NEW YORK (GenomeWeb News) – Amid speculation that Gen-Probe's reported search for a buyer may have gotten a tepid response, CFO Herm Rosenman focused his presentation Tuesday at the Jefferies Global Healthcare Conference on growth opportunities for the firm's new Panther platform and testing markets.
Earlier this week, The Wall Street Journal reported that the bidding process for the San Diego-based molecular diagnostics firm was not going as well as expected, driving down its stock price. Rosenman made no reference to that during his presentation Tuesday afternoon, and instead spoke about Gen-Probe's strategy moving ahead to grow its business. In particular, he directed attention to the company's new Panther system, which was launched in Europe late last year.
The system will extend the company's leadership position in automation into smaller and medium-sized laboratories, although Rosenman added that on an extended shift the platform can do 500 samples, "so it's not necessarily just … a low-volume instrument."
The planned test menu for the instrument includes assays for human papillomavirus, hepatitis C virus, chlamydia, gonorrhea, and HIV. The company also intends to reformulate its PCA3 prostate cancer test for the Panther and to develop a test for trichomonas for the platform.
The system is a random-access instrument, "the only one of its kind," Rosenman said, and eliminates the need for batching. It combines the capabilities of an immunoassay along with molecular diagnostics "for the first time," he added.
Gen-Probe filed for clearance from the US Food and Drug Administration for Panther last month and hopes to get approval by the end of the year, he said.
In addition to Panther, Rosenman also identified the sexually transmitted disease testing market, the HPV market, and blood-screening as growth opportunities for Gen-Probe.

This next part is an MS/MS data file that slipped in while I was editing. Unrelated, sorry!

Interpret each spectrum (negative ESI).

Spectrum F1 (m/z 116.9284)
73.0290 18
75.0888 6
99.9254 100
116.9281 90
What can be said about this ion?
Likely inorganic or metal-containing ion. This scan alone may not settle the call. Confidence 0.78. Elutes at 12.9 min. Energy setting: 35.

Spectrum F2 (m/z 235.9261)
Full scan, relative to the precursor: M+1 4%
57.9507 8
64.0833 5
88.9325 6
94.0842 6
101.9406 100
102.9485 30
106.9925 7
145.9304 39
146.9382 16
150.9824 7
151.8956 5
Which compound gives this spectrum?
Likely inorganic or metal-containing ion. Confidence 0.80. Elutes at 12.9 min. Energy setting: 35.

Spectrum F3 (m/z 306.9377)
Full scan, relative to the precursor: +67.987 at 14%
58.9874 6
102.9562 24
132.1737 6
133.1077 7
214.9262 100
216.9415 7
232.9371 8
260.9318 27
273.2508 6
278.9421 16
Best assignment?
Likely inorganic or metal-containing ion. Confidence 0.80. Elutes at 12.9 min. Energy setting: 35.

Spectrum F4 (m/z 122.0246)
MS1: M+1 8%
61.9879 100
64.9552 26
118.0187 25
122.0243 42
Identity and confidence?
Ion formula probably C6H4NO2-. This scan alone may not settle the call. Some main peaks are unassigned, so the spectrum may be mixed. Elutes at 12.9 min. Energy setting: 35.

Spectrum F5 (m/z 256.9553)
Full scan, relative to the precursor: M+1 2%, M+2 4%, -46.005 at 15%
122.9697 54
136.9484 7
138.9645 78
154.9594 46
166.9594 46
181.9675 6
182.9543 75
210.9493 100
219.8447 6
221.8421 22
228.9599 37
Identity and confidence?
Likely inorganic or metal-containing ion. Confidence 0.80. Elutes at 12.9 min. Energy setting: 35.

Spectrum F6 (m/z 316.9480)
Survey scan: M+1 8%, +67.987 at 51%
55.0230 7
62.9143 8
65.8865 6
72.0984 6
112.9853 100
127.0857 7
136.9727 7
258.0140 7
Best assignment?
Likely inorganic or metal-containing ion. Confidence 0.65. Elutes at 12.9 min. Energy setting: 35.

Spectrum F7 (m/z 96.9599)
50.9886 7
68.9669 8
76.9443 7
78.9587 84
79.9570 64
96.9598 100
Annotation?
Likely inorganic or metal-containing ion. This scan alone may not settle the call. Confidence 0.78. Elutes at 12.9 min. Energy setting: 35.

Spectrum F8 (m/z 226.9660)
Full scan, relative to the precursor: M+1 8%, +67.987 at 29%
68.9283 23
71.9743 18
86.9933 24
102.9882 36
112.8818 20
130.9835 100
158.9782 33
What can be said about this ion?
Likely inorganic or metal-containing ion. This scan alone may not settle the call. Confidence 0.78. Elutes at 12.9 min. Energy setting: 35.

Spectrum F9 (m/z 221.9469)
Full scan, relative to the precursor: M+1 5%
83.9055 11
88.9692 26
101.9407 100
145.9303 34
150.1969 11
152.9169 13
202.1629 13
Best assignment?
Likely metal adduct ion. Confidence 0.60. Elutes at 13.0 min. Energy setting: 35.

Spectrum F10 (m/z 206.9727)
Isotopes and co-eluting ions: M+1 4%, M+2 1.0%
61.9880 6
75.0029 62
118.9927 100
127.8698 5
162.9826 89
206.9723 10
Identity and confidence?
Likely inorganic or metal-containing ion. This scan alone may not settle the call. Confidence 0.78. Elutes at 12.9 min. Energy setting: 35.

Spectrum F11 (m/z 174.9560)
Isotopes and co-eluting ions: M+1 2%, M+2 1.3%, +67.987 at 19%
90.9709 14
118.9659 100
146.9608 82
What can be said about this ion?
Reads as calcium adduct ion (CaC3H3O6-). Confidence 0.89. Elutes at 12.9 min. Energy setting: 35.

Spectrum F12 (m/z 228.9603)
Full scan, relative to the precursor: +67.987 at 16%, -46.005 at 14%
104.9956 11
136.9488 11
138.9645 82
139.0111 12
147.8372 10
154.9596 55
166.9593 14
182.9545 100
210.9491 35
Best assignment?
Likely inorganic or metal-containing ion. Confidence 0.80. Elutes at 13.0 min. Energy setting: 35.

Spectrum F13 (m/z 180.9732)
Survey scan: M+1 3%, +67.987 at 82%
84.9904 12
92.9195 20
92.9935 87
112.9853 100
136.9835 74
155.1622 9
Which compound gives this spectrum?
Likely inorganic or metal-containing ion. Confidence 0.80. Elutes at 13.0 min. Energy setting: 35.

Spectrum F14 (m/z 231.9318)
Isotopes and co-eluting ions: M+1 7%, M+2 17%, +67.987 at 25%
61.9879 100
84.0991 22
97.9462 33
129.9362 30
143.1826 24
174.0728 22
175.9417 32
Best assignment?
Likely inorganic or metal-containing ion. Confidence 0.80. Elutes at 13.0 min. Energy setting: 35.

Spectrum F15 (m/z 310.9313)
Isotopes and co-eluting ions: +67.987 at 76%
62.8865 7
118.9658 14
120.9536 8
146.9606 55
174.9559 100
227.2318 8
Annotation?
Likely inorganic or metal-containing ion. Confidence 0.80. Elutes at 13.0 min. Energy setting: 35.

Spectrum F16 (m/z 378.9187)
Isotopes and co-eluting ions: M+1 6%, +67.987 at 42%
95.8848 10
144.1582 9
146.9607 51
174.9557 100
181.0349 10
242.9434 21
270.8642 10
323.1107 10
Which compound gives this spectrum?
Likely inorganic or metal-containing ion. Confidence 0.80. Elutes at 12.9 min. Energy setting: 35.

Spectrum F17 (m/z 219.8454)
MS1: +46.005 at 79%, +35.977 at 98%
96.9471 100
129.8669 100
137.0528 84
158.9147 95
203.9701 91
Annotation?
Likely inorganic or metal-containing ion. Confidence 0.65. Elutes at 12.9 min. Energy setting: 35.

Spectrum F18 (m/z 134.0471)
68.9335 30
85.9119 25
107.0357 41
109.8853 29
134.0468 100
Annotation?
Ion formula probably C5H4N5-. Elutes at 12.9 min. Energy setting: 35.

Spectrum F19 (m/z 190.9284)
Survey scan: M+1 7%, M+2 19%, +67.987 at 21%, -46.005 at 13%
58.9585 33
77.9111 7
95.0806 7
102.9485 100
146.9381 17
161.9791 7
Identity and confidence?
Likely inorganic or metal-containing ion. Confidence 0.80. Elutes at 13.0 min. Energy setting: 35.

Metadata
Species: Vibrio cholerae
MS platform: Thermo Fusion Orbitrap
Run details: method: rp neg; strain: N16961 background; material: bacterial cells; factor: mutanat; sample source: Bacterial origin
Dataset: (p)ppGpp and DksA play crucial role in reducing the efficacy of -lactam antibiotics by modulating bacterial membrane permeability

In STD testing, the US represents a $325 million market with a 5 percent annual growth rate, while the non-US geography is about a $130 million market with about a 10 percent annual growth rate.
"We've made quite an investment in Europe and we're making a big push there," Rosenman said.
HPV is a $350 million to $375 million global market and Gen-Probe submitted a pre-market approval application with the FDA in November for its Aptima HPV assay.
Rosenman called the trichomonas testing market the "wild card" that could have a significant impact on revenues. Worldwide, it represents at least a $50 million market that has been underserved, and in April, Gen-Probe received FDA clearance for the Aptima Trichomonas vaginalis assay for its automated Tigris platform.
A study on Gen-Probe's test conducted with 800 women found the incidence rate for trichomonas was higher than for chlamydia and gonorrhea combined, with an especially high incident rate in women 40 years of age and older. A follow-up study of 4,000 women will soon be published, and if the findings are similar to the 800-women study, the trichomonas test "will be a big product for us and the market will probably expand beyond $50 million," Rosenman said.
Lastly, he said there will be growth opportunities for blood screening, particularly outside the US where the Panther platform will be introduced for blood-screening uses in the middle of 2012. Blood screening currently represents about 35 percent of Gen-Probe's total revenues and the company is the market leader with about 53 percent of the market, Rosenman said.
Its partner on blood-screening products is Novartis and a renegotiated deal with that firm that became effective at the start of 2009 will give Gen-Probe a greater percentage of revenues generated from the products until 2015, at which point they will become flat until the end of the collaboration in 2025, he said.